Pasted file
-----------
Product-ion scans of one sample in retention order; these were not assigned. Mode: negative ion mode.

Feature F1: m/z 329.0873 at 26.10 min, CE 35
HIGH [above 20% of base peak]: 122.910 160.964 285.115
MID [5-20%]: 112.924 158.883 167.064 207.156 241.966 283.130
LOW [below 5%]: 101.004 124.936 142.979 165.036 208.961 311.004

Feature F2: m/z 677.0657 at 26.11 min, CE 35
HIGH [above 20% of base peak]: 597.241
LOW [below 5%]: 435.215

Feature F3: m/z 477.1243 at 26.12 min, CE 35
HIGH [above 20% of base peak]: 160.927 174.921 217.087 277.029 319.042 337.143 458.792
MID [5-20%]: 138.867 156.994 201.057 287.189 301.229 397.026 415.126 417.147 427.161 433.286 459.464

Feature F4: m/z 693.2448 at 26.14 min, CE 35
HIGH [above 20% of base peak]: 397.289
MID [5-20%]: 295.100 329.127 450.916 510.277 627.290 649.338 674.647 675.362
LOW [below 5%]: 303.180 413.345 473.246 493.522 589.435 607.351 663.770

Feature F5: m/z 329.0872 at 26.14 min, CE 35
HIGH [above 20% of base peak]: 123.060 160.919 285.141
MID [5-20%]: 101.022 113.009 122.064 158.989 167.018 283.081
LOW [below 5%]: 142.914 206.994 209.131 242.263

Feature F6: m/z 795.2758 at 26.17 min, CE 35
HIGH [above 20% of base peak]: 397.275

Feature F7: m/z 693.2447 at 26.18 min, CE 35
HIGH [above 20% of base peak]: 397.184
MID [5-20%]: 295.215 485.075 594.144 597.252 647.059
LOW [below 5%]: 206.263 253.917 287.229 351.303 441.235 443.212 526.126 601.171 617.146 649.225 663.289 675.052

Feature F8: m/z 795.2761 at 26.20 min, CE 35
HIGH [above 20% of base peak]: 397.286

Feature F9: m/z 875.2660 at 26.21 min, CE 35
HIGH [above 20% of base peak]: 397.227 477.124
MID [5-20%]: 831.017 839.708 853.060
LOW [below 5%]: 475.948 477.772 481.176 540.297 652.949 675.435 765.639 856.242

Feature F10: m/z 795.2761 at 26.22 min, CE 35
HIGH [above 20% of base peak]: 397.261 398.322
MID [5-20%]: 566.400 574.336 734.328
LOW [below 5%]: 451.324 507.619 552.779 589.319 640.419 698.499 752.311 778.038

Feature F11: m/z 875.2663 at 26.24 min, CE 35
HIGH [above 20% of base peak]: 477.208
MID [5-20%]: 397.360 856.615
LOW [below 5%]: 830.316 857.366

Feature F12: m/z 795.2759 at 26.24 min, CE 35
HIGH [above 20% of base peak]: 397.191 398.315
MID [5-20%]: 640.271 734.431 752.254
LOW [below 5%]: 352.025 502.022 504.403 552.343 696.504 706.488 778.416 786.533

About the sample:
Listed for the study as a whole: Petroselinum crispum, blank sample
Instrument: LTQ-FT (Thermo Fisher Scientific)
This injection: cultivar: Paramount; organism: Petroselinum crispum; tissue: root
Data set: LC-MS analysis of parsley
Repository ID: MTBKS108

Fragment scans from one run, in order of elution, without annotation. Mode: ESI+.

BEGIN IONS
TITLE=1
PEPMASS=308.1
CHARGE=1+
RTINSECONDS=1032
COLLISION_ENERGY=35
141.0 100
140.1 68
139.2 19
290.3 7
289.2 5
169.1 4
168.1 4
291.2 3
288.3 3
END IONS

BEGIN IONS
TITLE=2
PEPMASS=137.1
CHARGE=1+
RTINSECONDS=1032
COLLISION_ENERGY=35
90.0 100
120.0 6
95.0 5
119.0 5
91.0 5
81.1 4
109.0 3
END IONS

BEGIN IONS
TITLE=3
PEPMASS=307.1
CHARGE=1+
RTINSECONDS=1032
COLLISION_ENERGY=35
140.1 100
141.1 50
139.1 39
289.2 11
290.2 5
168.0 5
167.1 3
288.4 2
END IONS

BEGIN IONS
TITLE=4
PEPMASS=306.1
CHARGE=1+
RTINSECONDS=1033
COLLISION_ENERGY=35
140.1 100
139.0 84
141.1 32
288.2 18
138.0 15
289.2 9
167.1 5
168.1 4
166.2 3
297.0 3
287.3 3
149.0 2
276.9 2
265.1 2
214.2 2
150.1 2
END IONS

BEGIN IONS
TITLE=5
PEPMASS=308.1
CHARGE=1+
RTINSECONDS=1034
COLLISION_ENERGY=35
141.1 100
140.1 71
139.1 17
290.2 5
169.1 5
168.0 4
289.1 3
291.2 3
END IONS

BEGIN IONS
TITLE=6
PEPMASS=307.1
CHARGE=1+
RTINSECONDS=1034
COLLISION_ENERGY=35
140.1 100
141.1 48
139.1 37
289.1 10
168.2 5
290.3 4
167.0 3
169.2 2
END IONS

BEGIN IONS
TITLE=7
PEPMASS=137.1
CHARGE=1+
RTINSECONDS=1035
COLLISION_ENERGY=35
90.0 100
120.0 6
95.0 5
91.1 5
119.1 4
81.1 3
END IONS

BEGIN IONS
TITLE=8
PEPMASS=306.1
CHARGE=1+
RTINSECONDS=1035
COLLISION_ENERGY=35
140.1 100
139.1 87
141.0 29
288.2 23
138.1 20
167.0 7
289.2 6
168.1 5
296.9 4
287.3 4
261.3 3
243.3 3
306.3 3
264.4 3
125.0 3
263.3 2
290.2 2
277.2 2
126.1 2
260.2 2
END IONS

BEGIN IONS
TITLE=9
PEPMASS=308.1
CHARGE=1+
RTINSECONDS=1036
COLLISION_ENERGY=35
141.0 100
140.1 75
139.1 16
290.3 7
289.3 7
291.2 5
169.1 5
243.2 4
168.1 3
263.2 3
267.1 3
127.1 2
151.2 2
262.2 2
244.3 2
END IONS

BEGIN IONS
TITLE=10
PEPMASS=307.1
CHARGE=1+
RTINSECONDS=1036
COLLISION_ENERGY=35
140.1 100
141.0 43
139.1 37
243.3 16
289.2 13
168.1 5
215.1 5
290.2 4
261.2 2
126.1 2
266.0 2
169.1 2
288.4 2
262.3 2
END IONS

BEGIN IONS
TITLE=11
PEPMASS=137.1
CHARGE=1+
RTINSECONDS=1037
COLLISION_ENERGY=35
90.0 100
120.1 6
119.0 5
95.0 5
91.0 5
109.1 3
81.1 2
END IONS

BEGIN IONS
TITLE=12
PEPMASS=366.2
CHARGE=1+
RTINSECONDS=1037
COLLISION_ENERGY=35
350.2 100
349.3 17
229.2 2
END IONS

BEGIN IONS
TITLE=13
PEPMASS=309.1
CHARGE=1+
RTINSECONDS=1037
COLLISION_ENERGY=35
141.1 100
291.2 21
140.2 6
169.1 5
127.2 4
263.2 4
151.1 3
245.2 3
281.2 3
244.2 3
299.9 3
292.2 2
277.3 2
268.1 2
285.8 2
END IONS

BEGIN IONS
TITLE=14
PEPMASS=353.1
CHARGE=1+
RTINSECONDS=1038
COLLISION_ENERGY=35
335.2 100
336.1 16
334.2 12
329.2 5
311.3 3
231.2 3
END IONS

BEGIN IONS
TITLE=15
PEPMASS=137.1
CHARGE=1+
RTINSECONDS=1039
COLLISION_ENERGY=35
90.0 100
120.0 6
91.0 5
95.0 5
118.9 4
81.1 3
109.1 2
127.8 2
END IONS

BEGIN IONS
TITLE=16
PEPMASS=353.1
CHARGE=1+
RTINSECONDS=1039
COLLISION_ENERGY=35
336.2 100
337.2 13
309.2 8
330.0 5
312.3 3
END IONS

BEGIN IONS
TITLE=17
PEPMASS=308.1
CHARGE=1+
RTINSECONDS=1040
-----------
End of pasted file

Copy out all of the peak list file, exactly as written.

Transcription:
Product-ion scans of one sample in retention order; these were not assigned. Mode: negative ion mode.

Feature F1: m/z 329.0873 at 26.10 min, CE 35
HIGH [above 20% of base peak]: 122.910 160.964 285.115
MID [5-20%]: 112.924 158.883 167.064 207.156 241.966 283.130
LOW [below 5%]: 101.004 124.936 142.979 165.036 208.961 311.004

Feature F2: m/z 677.0657 at 26.11 min, CE 35
HIGH [above 20% of base peak]: 597.241
LOW [below 5%]: 435.215

Feature F3: m/z 477.1243 at 26.12 min, CE 35
HIGH [above 20% of base peak]: 160.927 174.921 217.087 277.029 319.042 337.143 458.792
MID [5-20%]: 138.867 156.994 201.057 287.189 301.229 397.026 415.126 417.147 427.161 433.286 459.464

Feature F4: m/z 693.2448 at 26.14 min, CE 35
HIGH [above 20% of base peak]: 397.289
MID [5-20%]: 295.100 329.127 450.916 510.277 627.290 649.338 674.647 675.362
LOW [below 5%]: 303.180 413.345 473.246 493.522 589.435 607.351 663.770

Feature F5: m/z 329.0872 at 26.14 min, CE 35
HIGH [above 20% of base peak]: 123.060 160.919 285.141
MID [5-20%]: 101.022 113.009 122.064 158.989 167.018 283.081
LOW [below 5%]: 142.914 206.994 209.131 242.263

Feature F6: m/z 795.2758 at 26.17 min, CE 35
HIGH [above 20% of base peak]: 397.275

Feature F7: m/z 693.2447 at 26.18 min, CE 35
HIGH [above 20% of base peak]: 397.184
MID [5-20%]: 295.215 485.075 594.144 597.252 647.059
LOW [below 5%]: 206.263 253.917 287.229 351.303 441.235 443.212 526.126 601.171 617.146 649.225 663.289 675.052

Feature F8: m/z 795.2761 at 26.20 min, CE 35
HIGH [above 20% of base peak]: 397.286

Feature F9: m/z 875.2660 at 26.21 min, CE 35
HIGH [above 20% of base peak]: 397.227 477.124
MID [5-20%]: 831.017 839.708 853.060
LOW [below 5%]: 475.948 477.772 481.176 540.297 652.949 675.435 765.639 856.242

Feature F10: m/z 795.2761 at 26.22 min, CE 35
HIGH [above 20% of base peak]: 397.261 398.322
MID [5-20%]: 566.400 574.336 734.328
LOW [below 5%]: 451.324 507.619 552.779 589.319 640.419 698.499 752.311 778.038

Feature F11: m/z 875.2663 at 26.24 min, CE 35
HIGH [above 20% of base peak]: 477.208
MID [5-20%]: 397.360 856.615
LOW [below 5%]: 830.316 857.366

Feature F12: m/z 795.2759 at 26.24 min, CE 35
HIGH [above 20% of base peak]: 397.191 398.315
MID [5-20%]: 640.271 734.431 752.254
LOW [below 5%]: 352.025 502.022 504.403 552.343 696.504 706.488 778.416 786.533

About the sample:
Listed for the study as a whole: Petroselinum crispum, blank sample
Instrument: LTQ-FT (Thermo Fisher Scientific)
This injection: cultivar: Paramount; organism: Petroselinum crispum; tissue: root
Data set: LC-MS analysis of parsley
Repository ID: MTBKS108

Fragment scans from one run, in order of elution, without annotation. Mode: ESI+.

BEGIN IONS
TITLE=1
PEPMASS=308.1
CHARGE=1+
RTINSECONDS=1032
COLLISION_ENERGY=35
141.0 100
140.1 68
139.2 19
290.3 7
289.2 5
169.1 4
168.1 4
291.2 3
288.3 3
END IONS

BEGIN IONS
TITLE=2
PEPMASS=137.1
CHARGE=1+
RTINSECONDS=1032
COLLISION_ENERGY=35
90.0 100
120.0 6
95.0 5
119.0 5
91.0 5
81.1 4
109.0 3
END IONS

BEGIN IONS
TITLE=3
PEPMASS=307.1
CHARGE=1+
RTINSECONDS=1032
COLLISION_ENERGY=35
140.1 100
141.1 50
139.1 39
289.2 11
290.2 5
168.0 5
167.1 3
288.4 2
END IONS

BEGIN IONS
TITLE=4
PEPMASS=306.1
CHARGE=1+
RTINSECONDS=1033
COLLISION_ENERGY=35
140.1 100
139.0 84
141.1 32
288.2 18
138.0 15
289.2 9
167.1 5
168.1 4
166.2 3
297.0 3
287.3 3
149.0 2
276.9 2
265.1 2
214.2 2
150.1 2
END IONS

BEGIN IONS
TITLE=5
PEPMASS=308.1
CHARGE=1+
RTINSECONDS=1034
COLLISION_ENERGY=35
141.1 100
140.1 71
139.1 17
290.2 5
169.1 5
168.0 4
289.1 3
291.2 3
END IONS

BEGIN IONS
TITLE=6
PEPMASS=307.1
CHARGE=1+
RTINSECONDS=1034
COLLISION_ENERGY=35
140.1 100
141.1 48
139.1 37
289.1 10
168.2 5
290.3 4
167.0 3
169.2 2
END IONS

BEGIN IONS
TITLE=7
PEPMASS=137.1
CHARGE=1+
RTINSECONDS=1035
COLLISION_ENERGY=35
90.0 100
120.0 6
95.0 5
91.1 5
119.1 4
81.1 3
END IONS

BEGIN IONS
TITLE=8
PEPMASS=306.1
CHARGE=1+
RTINSECONDS=1035
COLLISION_ENERGY=35
140.1 100
139.1 87
141.0 29
288.2 23
138.1 20
167.0 7
289.2 6
168.1 5
296.9 4
287.3 4
261.3 3
243.3 3
306.3 3
264.4 3
125.0 3
263.3 2
290.2 2
277.2 2
126.1 2
260.2 2
END IONS

BEGIN IONS
TITLE=9
PEPMASS=308.1
CHARGE=1+
RTINSECONDS=1036
COLLISION_ENERGY=35
141.0 100
140.1 75
139.1 16
290.3 7
289.3 7
291.2 5
169.1 5
243.2 4
168.1 3
263.2 3
267.1 3
127.1 2
151.2 2
262.2 2
244.3 2
END IONS

BEGIN IONS
TITLE=10
PEPMASS=307.1
CHARGE=1+
RTINSECONDS=1036
COLLISION_ENERGY=35
140.1 100
141.0 43
139.1 37
243.3 16
289.2 13
168.1 5
215.1 5
290.2 4
261.2 2
126.1 2
266.0 2
169.1 2
288.4 2
262.3 2
END IONS

BEGIN IONS
TITLE=11
PEPMASS=137.1
CHARGE=1+
RTINSECONDS=1037
COLLISION_ENERGY=35
90.0 100
120.1 6
119.0 5
95.0 5
91.0 5
109.1 3
81.1 2
END IONS

BEGIN IONS
TITLE=12
PEPMASS=366.2
CHARGE=1+
RTINSECONDS=1037
COLLISION_ENERGY=35
350.2 100
349.3 17
229.2 2
END IONS

BEGIN IONS
TITLE=13
PEPMASS=309.1
CHARGE=1+
RTINSECONDS=1037
COLLISION_ENERGY=35
141.1 100
291.2 21
140.2 6
169.1 5
127.2 4
263.2 4
151.1 3
245.2 3
281.2 3
244.2 3
299.9 3
292.2 2
277.3 2
268.1 2
285.8 2
END IONS

BEGIN IONS
TITLE=14
PEPMASS=353.1
CHARGE=1+
RTINSECONDS=1038
COLLISION_ENERGY=35
335.2 100
336.1 16
334.2 12
329.2 5
311.3 3
231.2 3
END IONS

BEGIN IONS
TITLE=15
PEPMASS=137.1
CHARGE=1+
RTINSECONDS=1039
COLLISION_ENERGY=35
90.0 100
120.0 6
91.0 5
95.0 5
118.9 4
81.1 3
109.1 2
127.8 2
END IONS

BEGIN IONS
TITLE=16
PEPMASS=353.1
CHARGE=1+
RTINSECONDS=1039
COLLISION_ENERGY=35
336.2 100
337.2 13
309.2 8
330.0 5
312.3 3
END IONS

BEGIN IONS
TITLE=17
PEPMASS=308.1
CHARGE=1+
RTINSECONDS=1040